He came, he stunned and won over both sceptics and believers. ‘Supernatural entertainer’ Lior Suchard performed recently in the city

Lior Suchard is being mobbed — rock star style. And clearly loving it.

As the crowd undulates around the young Israeli mentalist, he stares down, and ultimately bends a spoon. The whispering gallery is agog with his other feats in Chennai. How he asked someone to clutch a coin in her hand, waved his fingers over her fist, and then asked her to open it to display the coin, bent into two. How he stopped a watch. How he told someone the name of her first love.

Interestingly, despite his grand ‘Supernatural Entertainer’ title and much-touted credentials as a mind reader, off-stage he prefers to define himself as someone with special abilities, honed with practice, patience and discipline. Stating that he’s not a magician, he says he uses a combination of sensitive intuition, NLP, body language reading and “a little bit of sleigh of hand”.

Suchard’s an interesting test for sceptics. No matter how hard you try to rationalise his act, it’s a challenge to explain how he does what he does. The Internet is awash with sceptic-turned-believer stories from journalists determined to expose him, and then completely enamoured by his abilities and charm. What does emerge from my quick meeting is the fact that he’s a consummate marketing man. It’s past 11 p.m. when I finally get to say hello, and he’s been gushing charm for hours. (“Remember, I’m not just a mind reader, I’m a showman, and audience management is a very important part of the act…”) He’s been in three countries and three times zones in the last week alone. (“I’ve had worse,” he says, “Six countries in one week!”) After his fatiguing act at Sheraton Park Hotel and Towers, he interacted with fans, who crushed around him with such enthusiasm that four beefy bodyguards had to step in and form a cordon to whisk him away.

Yet, when I’m introduced, he’s rapidly answering e-mails on his Blackberry, watched by a ring of people, all being held back by his bodyguards. Unmoved by the attention, he says hello, while (in a slick orchestrated move) his manager swoops in bearing a DVD of his shows, and visiting cards. He gets down to business quickly. “1) Do you have questions? (Yes) 2) Can you email me your story as soon as it’s done, and I’ll check it and then send it back before you publish. (No) 3) Make sure you put in my Twitter ID. (@LiorSuchard) 4) And say I’m on Facebook.”

Once I’m home I email him a set of questions at midnight. I get an “On it.” reply in a minute. Twenty minutes later, I have my answers.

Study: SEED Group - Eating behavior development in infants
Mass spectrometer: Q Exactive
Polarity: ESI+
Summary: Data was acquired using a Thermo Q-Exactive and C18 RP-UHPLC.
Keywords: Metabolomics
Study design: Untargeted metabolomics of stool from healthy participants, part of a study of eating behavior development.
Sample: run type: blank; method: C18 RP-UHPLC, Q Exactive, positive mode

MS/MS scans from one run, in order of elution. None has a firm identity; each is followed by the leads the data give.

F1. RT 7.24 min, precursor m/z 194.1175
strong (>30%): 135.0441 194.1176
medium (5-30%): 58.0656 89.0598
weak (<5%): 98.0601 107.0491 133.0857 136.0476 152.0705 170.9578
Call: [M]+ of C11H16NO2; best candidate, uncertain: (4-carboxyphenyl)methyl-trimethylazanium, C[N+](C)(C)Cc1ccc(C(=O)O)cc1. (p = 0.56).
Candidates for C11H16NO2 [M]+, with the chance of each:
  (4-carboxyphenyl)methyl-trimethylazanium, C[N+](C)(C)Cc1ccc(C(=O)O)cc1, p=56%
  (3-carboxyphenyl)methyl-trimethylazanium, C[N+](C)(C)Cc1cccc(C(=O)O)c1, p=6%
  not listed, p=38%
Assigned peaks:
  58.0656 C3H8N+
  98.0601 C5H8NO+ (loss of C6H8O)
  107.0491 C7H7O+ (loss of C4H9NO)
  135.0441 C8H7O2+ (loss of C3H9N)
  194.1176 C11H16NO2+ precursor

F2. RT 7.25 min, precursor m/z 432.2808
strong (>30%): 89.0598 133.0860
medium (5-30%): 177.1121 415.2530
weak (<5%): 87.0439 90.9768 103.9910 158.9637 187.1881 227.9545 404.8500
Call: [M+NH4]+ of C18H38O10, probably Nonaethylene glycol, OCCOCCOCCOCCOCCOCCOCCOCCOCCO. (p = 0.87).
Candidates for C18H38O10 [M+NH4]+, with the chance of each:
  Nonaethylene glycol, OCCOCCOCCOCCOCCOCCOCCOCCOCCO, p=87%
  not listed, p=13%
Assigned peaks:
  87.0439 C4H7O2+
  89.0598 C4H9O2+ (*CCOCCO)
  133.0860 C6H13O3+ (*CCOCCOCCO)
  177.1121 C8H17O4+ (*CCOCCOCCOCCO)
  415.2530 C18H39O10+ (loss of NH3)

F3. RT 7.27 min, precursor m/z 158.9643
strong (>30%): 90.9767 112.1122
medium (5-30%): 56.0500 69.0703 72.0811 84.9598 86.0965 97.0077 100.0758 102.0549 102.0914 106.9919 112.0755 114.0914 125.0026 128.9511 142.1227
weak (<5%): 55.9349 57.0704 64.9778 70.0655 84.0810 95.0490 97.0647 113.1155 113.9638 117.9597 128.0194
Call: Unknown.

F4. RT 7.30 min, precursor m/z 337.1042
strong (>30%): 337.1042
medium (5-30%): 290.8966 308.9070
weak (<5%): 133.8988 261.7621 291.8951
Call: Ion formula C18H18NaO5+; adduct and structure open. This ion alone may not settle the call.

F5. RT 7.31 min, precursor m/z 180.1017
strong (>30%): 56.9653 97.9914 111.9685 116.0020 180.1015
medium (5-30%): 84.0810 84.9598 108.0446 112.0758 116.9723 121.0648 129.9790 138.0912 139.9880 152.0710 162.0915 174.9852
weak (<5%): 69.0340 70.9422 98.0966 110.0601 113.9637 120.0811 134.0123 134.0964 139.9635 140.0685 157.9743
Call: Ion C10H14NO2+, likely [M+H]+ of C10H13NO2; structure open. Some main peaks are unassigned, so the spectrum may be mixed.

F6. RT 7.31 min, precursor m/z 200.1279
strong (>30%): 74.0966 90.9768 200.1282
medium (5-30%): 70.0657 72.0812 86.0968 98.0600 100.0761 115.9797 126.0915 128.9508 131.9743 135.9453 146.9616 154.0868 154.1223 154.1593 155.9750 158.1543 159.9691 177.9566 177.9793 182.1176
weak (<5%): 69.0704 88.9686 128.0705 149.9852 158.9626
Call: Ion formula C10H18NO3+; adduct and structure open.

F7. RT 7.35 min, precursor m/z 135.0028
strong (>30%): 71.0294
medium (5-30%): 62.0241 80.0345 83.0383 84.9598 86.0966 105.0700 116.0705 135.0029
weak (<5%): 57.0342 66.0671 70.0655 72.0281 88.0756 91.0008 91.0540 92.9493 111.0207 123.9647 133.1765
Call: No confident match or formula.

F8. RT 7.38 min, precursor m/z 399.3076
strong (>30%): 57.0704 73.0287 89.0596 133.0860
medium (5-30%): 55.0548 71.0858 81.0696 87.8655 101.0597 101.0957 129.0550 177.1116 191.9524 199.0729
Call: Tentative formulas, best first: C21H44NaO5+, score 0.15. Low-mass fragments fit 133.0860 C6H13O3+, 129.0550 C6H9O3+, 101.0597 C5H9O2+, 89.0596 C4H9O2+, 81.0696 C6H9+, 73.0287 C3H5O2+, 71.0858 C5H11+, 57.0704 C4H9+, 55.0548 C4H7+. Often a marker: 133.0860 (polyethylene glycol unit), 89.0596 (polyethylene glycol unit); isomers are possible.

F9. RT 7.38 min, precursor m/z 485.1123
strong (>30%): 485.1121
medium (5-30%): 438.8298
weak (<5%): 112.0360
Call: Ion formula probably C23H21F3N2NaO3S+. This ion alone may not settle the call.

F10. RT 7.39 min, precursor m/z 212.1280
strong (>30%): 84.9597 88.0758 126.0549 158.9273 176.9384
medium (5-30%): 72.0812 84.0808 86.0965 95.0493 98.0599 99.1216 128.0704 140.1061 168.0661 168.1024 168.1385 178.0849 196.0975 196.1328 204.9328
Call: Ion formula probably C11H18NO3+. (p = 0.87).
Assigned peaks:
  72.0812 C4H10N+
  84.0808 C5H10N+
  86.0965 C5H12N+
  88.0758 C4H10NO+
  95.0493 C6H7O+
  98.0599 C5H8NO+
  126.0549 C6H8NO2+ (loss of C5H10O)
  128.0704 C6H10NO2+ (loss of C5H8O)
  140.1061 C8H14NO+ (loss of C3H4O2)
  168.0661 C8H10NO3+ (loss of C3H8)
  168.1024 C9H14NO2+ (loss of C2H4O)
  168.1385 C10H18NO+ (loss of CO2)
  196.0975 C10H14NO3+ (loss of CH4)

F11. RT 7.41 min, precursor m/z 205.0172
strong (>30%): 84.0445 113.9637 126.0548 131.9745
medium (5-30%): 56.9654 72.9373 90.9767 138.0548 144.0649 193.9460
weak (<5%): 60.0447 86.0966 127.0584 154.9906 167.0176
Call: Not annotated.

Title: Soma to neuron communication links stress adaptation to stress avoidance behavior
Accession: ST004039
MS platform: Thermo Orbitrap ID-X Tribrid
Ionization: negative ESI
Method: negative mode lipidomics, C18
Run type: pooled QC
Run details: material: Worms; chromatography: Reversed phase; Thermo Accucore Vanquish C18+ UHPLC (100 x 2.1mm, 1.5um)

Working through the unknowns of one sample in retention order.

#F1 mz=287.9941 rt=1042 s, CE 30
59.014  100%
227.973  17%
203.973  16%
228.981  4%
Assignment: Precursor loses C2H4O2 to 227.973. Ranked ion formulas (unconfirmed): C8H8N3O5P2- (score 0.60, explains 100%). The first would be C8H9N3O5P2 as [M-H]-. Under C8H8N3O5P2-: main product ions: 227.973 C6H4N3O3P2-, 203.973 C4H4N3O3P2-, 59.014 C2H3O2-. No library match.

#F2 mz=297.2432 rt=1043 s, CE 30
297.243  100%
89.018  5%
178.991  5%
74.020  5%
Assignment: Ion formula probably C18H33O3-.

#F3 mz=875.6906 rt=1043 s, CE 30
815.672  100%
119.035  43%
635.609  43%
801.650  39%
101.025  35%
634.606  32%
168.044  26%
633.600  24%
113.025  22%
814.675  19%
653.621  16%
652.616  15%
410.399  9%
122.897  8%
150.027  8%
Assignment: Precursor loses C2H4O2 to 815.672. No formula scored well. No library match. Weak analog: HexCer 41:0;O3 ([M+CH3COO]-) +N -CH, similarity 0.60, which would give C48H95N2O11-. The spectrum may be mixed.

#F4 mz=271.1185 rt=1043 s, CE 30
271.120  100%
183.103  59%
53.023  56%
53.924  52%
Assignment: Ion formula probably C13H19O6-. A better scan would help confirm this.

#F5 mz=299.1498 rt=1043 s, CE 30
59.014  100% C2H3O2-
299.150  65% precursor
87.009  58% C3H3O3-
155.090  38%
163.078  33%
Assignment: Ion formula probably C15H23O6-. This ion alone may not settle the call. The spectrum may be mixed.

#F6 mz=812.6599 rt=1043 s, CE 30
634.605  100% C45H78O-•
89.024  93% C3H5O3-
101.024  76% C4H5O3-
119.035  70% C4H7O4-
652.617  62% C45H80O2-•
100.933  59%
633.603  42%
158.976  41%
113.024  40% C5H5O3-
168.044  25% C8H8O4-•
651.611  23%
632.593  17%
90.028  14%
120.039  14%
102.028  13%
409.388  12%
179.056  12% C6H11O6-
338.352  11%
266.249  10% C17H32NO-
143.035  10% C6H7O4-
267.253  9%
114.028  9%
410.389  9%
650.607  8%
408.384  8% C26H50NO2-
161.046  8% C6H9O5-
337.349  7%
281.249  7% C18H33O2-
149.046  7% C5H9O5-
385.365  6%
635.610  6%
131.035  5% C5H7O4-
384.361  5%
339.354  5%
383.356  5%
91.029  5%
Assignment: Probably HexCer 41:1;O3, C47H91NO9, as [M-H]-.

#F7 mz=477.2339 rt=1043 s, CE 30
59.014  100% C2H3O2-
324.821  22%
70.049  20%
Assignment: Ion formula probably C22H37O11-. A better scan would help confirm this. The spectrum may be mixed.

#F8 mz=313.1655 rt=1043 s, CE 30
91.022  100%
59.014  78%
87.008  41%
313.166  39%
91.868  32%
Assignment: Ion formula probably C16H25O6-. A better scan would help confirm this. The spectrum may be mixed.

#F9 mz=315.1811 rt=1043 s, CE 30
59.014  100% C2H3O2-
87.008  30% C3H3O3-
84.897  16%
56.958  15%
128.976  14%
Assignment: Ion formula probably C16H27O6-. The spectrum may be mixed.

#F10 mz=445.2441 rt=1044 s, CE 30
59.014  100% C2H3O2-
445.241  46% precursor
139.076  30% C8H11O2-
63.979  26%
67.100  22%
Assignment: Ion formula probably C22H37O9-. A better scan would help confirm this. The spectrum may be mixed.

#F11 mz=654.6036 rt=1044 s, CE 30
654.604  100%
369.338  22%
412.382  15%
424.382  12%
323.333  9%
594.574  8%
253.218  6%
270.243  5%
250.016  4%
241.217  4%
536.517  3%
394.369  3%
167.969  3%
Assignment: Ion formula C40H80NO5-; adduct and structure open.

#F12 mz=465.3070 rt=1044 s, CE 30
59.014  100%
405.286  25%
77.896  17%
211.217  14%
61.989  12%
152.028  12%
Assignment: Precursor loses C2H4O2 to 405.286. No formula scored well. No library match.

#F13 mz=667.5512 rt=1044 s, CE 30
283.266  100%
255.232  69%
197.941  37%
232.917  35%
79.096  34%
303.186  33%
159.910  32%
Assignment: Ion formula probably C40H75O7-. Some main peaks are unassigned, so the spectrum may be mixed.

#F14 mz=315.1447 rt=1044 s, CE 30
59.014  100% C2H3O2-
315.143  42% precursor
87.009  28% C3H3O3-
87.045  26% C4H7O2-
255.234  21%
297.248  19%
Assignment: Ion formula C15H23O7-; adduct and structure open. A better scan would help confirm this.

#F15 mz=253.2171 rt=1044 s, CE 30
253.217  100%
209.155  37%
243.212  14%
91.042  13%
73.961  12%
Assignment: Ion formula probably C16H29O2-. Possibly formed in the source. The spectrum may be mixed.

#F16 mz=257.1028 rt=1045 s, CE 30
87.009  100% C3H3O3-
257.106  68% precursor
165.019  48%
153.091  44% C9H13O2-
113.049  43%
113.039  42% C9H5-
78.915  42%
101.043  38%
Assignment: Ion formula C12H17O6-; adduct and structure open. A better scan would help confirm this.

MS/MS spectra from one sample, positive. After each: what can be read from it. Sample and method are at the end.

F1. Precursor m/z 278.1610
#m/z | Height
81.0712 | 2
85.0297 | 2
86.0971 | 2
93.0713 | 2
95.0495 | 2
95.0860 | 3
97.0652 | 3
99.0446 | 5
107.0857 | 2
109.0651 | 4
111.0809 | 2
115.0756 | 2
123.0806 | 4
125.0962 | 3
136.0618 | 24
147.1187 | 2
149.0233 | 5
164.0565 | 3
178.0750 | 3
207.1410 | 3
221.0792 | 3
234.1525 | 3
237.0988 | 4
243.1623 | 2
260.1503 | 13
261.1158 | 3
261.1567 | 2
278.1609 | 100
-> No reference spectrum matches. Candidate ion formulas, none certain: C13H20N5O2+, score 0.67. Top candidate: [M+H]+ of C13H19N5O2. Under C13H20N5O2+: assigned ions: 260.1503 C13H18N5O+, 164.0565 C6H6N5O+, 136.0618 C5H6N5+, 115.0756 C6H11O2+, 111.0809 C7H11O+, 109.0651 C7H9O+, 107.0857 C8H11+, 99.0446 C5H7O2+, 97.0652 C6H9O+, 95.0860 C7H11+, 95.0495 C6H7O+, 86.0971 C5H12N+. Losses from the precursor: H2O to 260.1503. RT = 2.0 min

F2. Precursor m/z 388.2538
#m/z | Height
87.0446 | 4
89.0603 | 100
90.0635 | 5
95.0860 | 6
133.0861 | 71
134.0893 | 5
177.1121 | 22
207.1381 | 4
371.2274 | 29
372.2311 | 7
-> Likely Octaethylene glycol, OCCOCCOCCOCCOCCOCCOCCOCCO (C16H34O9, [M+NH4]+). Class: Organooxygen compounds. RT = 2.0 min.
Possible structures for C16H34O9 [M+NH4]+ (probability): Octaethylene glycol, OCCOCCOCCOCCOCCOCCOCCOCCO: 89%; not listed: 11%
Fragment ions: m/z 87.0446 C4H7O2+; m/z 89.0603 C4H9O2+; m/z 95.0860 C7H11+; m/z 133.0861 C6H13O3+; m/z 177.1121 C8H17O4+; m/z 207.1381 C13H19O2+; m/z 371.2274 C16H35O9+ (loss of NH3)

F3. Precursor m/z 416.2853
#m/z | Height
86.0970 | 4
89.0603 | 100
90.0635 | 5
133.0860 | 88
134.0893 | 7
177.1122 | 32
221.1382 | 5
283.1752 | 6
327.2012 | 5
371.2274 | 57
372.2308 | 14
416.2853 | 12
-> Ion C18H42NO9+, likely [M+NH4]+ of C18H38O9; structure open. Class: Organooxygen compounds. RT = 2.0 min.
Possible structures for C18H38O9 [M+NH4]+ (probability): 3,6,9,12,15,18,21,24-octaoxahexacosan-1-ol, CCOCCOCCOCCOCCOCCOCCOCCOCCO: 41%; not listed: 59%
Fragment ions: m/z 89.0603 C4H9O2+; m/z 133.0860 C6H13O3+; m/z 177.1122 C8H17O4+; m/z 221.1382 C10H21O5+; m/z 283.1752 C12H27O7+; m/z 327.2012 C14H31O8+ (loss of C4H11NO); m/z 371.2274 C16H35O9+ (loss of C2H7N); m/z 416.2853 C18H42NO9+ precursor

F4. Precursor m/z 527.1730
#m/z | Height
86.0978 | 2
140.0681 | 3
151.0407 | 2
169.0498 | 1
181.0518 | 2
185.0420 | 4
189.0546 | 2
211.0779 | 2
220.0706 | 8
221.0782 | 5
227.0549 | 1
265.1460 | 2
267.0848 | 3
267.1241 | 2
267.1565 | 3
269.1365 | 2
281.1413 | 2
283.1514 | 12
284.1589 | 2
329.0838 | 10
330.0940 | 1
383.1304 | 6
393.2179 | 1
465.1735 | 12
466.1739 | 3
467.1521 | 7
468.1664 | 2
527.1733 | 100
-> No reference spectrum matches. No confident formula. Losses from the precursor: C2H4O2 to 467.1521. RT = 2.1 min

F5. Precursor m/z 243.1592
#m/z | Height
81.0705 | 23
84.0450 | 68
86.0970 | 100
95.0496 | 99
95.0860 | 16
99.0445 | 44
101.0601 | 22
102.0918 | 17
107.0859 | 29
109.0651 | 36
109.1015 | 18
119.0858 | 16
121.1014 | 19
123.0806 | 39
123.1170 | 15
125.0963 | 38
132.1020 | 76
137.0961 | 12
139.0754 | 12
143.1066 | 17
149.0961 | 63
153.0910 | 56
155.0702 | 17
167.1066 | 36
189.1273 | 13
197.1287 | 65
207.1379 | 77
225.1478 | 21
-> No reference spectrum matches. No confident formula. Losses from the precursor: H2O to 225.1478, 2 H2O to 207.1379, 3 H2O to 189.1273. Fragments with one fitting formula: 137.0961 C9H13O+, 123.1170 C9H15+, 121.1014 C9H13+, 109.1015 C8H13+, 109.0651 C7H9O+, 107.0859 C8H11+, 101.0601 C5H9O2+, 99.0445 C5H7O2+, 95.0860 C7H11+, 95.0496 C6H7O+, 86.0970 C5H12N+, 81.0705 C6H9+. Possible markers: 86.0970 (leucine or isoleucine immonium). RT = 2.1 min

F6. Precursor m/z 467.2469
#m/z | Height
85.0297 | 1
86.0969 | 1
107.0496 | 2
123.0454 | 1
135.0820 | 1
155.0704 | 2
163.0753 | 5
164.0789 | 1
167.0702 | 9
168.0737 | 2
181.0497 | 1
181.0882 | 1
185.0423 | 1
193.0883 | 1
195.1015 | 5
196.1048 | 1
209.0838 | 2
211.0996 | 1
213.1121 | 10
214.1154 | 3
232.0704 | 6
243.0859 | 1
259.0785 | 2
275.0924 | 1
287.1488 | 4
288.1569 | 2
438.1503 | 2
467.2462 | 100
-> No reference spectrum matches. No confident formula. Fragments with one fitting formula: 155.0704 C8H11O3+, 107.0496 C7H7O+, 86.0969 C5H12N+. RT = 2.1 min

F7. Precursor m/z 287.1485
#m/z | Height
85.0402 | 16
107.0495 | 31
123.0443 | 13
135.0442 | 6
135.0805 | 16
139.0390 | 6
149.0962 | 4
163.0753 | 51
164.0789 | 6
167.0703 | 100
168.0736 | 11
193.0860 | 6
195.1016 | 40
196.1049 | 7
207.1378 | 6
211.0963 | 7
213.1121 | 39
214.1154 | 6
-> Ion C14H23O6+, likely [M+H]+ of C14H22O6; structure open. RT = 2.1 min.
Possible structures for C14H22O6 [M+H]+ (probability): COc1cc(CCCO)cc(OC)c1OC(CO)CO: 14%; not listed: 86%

The only thing more unnerving than Suchard’s mentalist skills is his single-minded determination to succeed, and succeed with spectacular speed. It’s this aggressive, no-holds-barred attitude that is taking him to the top.

Earlier that evening, he had slid into the hotel’s ballroom 30 minutes before the show began, to lay the groundwork — meeting people, and shaking hands. On stage, his slick well-rehearsed act fuelled by seemingly self-deprecatory humour, had the audience hooked in minutes. “I’m sorry about my bad English,” he smiled, “But my accent is great!” He then asked the question on everybody’s mind — Is it really possible to get into somebody’s head? Cue for a blast of Noa’s Eye In The Sky song: “I am the eye in the sky/ looking at you/ I can read your mind.” Suchard delightedly mouthed the words, lifting his arms above his head in formulaic miracle worker style. The song faded out. (Just in time. Ironically the next verse is “I am the maker of rules/ dealing with fools/ I can cheat you blind.”)

The show’s slick and well-packaged, abounding in patter about positive energy and lashings of humour. Suchard warmed up by naming a girl’s first love, startling her husband, in the audience. A drunk by the bar bellowed, “So what about your girlfriend?” Suchard smoothly replied, “I dumped her after one month because I caught her thinking of someone else.” Undeterred the drunk said, “So it’s dangerous to have you as a boyfriend.” Suchard grinned, “Not if you’re blonde.”

The show got more inexplicable. Two men stood with their backs to him, holding a dice, and he guessed the number on top correctly, five times in a row. He then asked a man to think of one number, and once he did, Suchard drew a box with nine blocks, filling each with numbers in 15 seconds. The man announced his number: 75. And Suchard demonstrated how every diagonal, horizontal and vertical combination of numbers in that box added up to 75. An eerie silence. He shrugged and said, “People say, ‘Lior, why don’t you go to the casino and win money.’ I go sometimes. Sometimes I win. Sometimes the casino loses.”